Residents of California are familiar with the rodents we share our state with. Both rats and mice will intrude on homes and businesses when given the opportunity. They will wreak havoc as they try to pilfer food and materials for nesting. In addition to the destruction, rodents are known carriers of serious bacteria and germ causing diseases. Where rodents will defecate and urinate wherever they happen to be, your food-preparing surfaces and contaminated food can be negatively affected. The structure, utility lines, and food supply can all contribute to replacement and repair costs and your health can be threatened. When it comes to rodents, Norway rats are among the most common. Bearing this mind, we at Animal Pest Management would like to provide some basic fundamentals of the Norway Rat.
Norway Rat Characteristics
When compared to other rats, the Norway rat has smaller ears, a short scaly tail, and a blunt muzzle, making them more distinguishable. On average, these rats range from 12 ½ and 18 ½ inches in length and weigh approximately 10 to 11 ¾ ounces. As they scurry on all four legs, you may notice the scattered black hairs throughout their coarse fur, typically in variations of brown and gray and white or gray undersides. Norway rats are very common rodents and found all over the world. Though their name suggests otherwise, these rats are believed to have originated from Asia.
Burrowing Norway Rats
These rats will often come into homes any time of the year when food is scarce, evading predators, or when the weather is extreme, however, they are most likely to intrude in the fall when these factors are highly likely. Living socially, Norway rats will burrow close to each other and go about daily activities in each other’s company. Knowing this, if you see one rat, you will likely have multiple rats around. When they get inside your home or business, they seek out the undisturbed areas, like under the clutter and debris found in basements for example.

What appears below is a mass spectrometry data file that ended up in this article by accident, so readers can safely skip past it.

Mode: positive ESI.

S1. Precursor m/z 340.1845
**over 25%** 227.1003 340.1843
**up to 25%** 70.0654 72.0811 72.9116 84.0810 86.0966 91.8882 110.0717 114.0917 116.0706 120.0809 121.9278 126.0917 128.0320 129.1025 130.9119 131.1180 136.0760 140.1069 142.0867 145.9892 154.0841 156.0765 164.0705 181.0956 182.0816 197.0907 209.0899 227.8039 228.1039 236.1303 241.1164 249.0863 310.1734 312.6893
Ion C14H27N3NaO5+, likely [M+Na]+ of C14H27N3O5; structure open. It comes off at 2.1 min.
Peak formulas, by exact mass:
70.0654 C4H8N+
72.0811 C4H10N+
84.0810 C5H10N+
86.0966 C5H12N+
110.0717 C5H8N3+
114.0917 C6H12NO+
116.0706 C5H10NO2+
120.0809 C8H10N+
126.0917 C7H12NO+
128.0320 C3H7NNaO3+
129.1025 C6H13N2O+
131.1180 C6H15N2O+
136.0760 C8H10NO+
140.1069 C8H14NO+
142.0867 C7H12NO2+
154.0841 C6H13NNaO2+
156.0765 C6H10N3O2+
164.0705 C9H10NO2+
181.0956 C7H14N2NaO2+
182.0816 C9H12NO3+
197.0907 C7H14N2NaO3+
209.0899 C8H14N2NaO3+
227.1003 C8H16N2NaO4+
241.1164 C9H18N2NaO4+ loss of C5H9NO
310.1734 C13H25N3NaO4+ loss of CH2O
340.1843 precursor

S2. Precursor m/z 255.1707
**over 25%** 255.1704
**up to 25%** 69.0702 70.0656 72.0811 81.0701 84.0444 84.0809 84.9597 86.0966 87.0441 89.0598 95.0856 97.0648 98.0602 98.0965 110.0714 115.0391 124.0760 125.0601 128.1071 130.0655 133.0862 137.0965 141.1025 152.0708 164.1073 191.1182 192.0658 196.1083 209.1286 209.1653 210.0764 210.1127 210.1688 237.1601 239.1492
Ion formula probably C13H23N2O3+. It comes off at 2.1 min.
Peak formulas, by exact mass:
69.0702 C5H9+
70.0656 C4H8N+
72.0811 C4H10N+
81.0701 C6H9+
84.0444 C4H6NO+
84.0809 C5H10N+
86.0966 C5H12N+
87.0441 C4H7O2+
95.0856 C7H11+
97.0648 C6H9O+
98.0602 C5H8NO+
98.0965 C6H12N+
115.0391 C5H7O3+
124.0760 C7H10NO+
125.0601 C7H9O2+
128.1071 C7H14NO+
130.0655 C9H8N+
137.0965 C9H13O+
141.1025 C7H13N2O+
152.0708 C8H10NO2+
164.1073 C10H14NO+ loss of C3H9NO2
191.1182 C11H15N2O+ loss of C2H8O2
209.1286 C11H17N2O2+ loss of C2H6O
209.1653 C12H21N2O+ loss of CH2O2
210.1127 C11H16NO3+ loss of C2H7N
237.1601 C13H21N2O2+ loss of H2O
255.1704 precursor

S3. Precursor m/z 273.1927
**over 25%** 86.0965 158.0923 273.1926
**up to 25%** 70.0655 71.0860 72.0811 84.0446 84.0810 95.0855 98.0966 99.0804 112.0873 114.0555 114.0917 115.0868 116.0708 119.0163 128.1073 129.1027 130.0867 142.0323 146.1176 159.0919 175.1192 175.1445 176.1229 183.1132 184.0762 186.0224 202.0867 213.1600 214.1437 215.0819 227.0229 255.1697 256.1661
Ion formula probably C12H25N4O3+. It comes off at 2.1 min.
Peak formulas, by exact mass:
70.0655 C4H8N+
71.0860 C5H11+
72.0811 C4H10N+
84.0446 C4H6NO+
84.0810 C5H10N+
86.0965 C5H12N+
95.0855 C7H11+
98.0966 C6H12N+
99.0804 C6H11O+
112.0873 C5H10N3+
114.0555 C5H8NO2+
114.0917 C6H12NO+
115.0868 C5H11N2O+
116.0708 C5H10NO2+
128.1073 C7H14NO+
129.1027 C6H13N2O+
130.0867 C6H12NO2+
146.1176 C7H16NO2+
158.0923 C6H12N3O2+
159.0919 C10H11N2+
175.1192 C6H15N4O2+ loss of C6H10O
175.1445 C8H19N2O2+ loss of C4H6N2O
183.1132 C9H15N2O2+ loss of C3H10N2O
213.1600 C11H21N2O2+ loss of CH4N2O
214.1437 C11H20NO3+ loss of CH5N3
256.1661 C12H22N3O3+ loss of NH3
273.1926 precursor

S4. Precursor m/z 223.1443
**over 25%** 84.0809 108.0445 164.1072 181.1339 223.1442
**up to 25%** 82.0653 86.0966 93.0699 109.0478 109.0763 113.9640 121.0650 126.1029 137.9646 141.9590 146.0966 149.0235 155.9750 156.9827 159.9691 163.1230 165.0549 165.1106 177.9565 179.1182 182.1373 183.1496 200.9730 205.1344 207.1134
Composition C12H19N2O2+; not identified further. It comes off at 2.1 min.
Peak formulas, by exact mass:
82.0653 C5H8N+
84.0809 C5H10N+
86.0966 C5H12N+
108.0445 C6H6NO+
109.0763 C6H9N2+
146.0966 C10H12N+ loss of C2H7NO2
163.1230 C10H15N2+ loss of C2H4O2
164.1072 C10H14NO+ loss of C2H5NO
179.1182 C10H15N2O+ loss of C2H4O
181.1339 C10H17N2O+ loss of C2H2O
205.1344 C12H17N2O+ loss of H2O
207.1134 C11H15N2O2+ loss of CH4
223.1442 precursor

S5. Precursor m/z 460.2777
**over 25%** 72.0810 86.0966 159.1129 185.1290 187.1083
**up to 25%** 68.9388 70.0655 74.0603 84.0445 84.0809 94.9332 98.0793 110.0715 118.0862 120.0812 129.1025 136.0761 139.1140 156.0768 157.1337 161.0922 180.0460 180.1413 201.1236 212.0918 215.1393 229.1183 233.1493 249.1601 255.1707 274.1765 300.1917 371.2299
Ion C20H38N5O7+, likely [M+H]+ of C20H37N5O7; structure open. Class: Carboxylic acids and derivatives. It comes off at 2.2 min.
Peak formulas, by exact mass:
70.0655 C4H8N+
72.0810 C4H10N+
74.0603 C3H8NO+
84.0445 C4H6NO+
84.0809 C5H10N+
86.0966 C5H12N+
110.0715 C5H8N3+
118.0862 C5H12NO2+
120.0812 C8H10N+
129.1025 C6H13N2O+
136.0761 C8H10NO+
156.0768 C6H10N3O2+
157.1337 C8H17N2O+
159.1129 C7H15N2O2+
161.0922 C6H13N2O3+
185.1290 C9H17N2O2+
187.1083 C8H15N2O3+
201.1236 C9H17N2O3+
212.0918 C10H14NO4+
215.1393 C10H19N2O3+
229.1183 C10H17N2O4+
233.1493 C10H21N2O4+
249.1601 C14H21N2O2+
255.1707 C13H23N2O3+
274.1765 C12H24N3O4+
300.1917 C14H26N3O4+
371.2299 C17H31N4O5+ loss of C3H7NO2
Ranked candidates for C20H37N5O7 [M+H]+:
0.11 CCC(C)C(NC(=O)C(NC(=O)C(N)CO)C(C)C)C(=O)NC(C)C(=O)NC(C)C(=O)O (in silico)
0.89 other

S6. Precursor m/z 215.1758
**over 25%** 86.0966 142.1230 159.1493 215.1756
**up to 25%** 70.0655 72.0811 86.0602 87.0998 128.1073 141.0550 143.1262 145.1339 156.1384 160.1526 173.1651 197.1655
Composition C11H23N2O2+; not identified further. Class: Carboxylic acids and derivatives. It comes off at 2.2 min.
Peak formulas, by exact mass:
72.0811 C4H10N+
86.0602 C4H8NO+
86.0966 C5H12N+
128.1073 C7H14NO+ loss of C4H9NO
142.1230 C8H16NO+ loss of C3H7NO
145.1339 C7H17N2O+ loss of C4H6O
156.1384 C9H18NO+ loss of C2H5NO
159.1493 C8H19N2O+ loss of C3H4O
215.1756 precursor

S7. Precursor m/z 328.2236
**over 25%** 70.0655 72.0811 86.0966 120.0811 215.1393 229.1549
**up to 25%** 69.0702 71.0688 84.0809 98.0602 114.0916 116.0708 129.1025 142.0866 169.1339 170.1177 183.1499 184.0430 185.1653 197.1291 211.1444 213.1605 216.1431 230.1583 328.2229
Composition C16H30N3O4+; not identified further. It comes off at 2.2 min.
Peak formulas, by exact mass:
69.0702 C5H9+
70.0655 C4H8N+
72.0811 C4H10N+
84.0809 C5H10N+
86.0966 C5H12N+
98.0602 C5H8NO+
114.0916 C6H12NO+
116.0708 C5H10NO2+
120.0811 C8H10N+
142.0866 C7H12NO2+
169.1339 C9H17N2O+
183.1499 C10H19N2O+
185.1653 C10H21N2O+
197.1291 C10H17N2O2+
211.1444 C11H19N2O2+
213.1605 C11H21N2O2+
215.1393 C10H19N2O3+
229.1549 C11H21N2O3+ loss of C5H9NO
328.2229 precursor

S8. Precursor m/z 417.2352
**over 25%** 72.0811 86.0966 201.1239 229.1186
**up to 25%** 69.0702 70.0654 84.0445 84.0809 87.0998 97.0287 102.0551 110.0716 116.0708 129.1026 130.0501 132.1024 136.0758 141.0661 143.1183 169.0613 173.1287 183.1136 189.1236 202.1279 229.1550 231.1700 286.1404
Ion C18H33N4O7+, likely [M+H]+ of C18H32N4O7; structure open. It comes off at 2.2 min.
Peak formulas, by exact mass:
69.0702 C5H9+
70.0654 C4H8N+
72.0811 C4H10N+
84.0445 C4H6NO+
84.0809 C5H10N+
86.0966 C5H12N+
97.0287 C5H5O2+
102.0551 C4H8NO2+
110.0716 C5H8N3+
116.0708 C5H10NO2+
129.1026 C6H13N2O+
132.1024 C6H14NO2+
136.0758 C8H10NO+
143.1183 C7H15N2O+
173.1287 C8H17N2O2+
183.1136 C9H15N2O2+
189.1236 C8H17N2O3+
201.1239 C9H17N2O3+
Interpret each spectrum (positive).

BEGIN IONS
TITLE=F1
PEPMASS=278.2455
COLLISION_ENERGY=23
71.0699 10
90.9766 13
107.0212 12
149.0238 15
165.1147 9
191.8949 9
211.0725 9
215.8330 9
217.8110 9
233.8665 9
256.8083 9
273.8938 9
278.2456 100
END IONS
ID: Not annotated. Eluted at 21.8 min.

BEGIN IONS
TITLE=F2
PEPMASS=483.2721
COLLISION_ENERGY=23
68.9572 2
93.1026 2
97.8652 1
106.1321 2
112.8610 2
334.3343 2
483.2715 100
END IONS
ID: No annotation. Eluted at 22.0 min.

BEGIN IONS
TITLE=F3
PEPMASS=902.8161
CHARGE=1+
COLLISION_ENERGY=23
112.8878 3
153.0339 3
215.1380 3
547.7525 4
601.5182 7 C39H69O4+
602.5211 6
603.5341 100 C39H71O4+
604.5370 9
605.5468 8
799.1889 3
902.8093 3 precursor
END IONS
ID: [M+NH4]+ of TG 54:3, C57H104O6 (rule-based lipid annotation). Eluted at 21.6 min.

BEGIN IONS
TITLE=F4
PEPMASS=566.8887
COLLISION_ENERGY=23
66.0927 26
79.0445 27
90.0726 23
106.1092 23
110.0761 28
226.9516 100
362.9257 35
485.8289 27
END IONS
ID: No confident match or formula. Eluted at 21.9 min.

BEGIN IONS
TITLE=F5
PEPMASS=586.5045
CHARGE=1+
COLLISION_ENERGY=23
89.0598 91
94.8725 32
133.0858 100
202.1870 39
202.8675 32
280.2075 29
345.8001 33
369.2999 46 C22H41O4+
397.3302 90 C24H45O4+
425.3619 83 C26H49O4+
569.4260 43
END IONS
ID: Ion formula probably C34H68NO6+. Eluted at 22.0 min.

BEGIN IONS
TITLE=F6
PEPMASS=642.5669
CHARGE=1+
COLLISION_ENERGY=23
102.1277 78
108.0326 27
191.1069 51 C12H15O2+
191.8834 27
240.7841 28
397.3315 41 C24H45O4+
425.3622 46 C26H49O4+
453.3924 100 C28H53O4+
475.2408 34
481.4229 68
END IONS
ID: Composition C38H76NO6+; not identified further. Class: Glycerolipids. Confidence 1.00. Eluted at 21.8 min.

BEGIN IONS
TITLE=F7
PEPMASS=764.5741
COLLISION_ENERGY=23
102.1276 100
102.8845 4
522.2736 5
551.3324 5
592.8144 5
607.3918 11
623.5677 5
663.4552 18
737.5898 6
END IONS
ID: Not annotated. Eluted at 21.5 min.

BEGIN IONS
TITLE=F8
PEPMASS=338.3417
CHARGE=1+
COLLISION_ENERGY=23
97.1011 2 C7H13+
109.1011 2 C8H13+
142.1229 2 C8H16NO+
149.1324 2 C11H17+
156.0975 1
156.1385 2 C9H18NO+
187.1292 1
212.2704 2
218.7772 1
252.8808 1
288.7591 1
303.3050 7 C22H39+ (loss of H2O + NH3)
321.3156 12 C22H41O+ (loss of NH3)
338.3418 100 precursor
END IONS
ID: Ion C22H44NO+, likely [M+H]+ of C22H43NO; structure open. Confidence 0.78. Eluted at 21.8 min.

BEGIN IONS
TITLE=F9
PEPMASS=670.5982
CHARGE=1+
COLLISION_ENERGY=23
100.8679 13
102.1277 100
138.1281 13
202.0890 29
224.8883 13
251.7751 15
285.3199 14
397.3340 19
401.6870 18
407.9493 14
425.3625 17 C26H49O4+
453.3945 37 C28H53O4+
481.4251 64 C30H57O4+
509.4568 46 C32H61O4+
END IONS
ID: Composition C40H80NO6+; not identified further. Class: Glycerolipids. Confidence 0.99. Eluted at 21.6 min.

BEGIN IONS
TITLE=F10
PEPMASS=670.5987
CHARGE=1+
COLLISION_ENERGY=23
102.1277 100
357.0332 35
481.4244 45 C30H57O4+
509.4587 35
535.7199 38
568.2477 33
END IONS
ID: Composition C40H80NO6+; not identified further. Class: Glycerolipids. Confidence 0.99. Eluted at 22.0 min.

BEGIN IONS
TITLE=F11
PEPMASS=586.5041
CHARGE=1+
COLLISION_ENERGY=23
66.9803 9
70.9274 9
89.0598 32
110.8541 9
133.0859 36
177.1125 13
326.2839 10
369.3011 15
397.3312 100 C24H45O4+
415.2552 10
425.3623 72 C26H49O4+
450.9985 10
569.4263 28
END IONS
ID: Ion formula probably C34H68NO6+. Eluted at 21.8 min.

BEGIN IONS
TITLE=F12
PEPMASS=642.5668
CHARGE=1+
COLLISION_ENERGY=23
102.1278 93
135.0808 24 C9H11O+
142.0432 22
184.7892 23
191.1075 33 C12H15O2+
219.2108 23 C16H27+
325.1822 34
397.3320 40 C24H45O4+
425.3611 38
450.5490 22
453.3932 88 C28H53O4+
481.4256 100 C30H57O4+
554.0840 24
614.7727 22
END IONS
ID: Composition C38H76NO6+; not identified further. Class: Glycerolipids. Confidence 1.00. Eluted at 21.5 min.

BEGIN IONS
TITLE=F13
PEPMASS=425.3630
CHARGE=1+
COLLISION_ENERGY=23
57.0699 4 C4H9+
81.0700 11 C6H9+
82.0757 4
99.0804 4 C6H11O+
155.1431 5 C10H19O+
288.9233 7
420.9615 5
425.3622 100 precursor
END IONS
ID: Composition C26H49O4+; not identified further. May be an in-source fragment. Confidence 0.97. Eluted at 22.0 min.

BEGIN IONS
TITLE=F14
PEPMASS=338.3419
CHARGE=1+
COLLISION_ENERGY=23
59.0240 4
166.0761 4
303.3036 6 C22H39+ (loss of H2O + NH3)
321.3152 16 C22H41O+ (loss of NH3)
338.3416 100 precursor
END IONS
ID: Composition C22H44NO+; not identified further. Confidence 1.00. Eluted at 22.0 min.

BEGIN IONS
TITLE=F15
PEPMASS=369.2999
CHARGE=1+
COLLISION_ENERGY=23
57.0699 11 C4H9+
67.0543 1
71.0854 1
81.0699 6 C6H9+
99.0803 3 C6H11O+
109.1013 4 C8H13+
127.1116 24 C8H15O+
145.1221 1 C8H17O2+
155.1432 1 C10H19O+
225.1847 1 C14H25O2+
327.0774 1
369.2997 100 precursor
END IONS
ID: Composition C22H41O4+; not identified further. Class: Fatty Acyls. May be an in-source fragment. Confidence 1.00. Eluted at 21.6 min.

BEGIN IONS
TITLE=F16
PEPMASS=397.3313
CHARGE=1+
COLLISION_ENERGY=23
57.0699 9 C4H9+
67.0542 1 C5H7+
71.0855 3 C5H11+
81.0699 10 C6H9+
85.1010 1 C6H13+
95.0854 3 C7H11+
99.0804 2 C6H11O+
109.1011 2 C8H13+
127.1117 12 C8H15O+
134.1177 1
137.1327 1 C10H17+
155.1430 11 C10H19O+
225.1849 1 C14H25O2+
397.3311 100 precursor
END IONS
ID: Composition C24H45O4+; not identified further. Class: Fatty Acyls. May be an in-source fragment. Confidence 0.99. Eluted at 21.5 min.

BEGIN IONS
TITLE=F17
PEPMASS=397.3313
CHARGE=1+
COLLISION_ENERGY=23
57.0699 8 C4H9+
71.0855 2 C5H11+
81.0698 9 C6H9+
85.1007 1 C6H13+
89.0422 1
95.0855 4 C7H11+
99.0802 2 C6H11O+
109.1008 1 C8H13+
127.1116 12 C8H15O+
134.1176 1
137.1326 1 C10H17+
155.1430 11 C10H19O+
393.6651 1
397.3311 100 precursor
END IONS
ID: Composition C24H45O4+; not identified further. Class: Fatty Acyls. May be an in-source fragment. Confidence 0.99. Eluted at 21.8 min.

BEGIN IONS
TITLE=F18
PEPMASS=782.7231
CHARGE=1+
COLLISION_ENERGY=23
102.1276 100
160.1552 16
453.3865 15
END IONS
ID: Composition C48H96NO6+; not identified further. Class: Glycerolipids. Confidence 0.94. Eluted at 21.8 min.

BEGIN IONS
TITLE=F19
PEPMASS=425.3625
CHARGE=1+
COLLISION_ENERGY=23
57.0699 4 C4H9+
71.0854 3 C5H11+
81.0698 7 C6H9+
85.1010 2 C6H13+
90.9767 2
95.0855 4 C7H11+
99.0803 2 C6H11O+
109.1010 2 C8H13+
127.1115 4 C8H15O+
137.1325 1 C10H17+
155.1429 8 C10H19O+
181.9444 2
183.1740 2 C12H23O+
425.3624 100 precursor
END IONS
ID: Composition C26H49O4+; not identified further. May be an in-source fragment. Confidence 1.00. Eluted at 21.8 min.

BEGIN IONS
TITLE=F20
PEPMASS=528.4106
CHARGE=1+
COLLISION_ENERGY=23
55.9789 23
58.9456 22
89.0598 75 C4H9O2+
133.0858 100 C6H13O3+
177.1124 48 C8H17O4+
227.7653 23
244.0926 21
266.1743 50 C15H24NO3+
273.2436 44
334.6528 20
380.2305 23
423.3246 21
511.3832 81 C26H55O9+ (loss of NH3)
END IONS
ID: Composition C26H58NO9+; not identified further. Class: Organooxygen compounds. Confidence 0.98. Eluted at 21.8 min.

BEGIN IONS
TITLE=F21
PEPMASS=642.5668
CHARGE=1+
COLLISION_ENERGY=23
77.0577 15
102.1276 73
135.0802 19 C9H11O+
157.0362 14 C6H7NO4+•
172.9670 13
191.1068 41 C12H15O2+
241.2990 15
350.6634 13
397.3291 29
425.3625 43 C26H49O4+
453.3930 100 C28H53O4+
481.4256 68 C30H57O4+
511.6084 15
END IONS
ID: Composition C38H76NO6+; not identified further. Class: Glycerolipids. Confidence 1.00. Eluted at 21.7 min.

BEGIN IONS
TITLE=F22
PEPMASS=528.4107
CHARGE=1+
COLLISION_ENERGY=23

Taking shelter in structures in the outdoor in farmland and fields areas that offer safety, shelter, and other comforts as well as to flee harsh weather conditions and/or predator. Under concrete slabs, garbage, wood piles, and other clutter Norway rats will burrow in the loose soil along the riverbanks or developed areas.
Norway Rat Damage & Diseases
These rats are often the suspects when electrical wires and plumbing pipes have been gnawed through and destroyed as Norway rats have incredibly powerful gnawing capabilities. Their powerful chewing can even destroy the plastic and lead pipes. Food wrapped in flimsy plastic, paper, and cardboard is no match for their chewing habits. Once they can access your food supply, they will contaminate the food by crawling over the top of it and releasing their bodily waste all over it. Some of the common diseases spread by Norway Rats include rat-bite fever, the plague, cowpox virus, salmonellosis, jaundice, and trichinosis, as well as any diseases carried by the fleas, they are highly likely to have.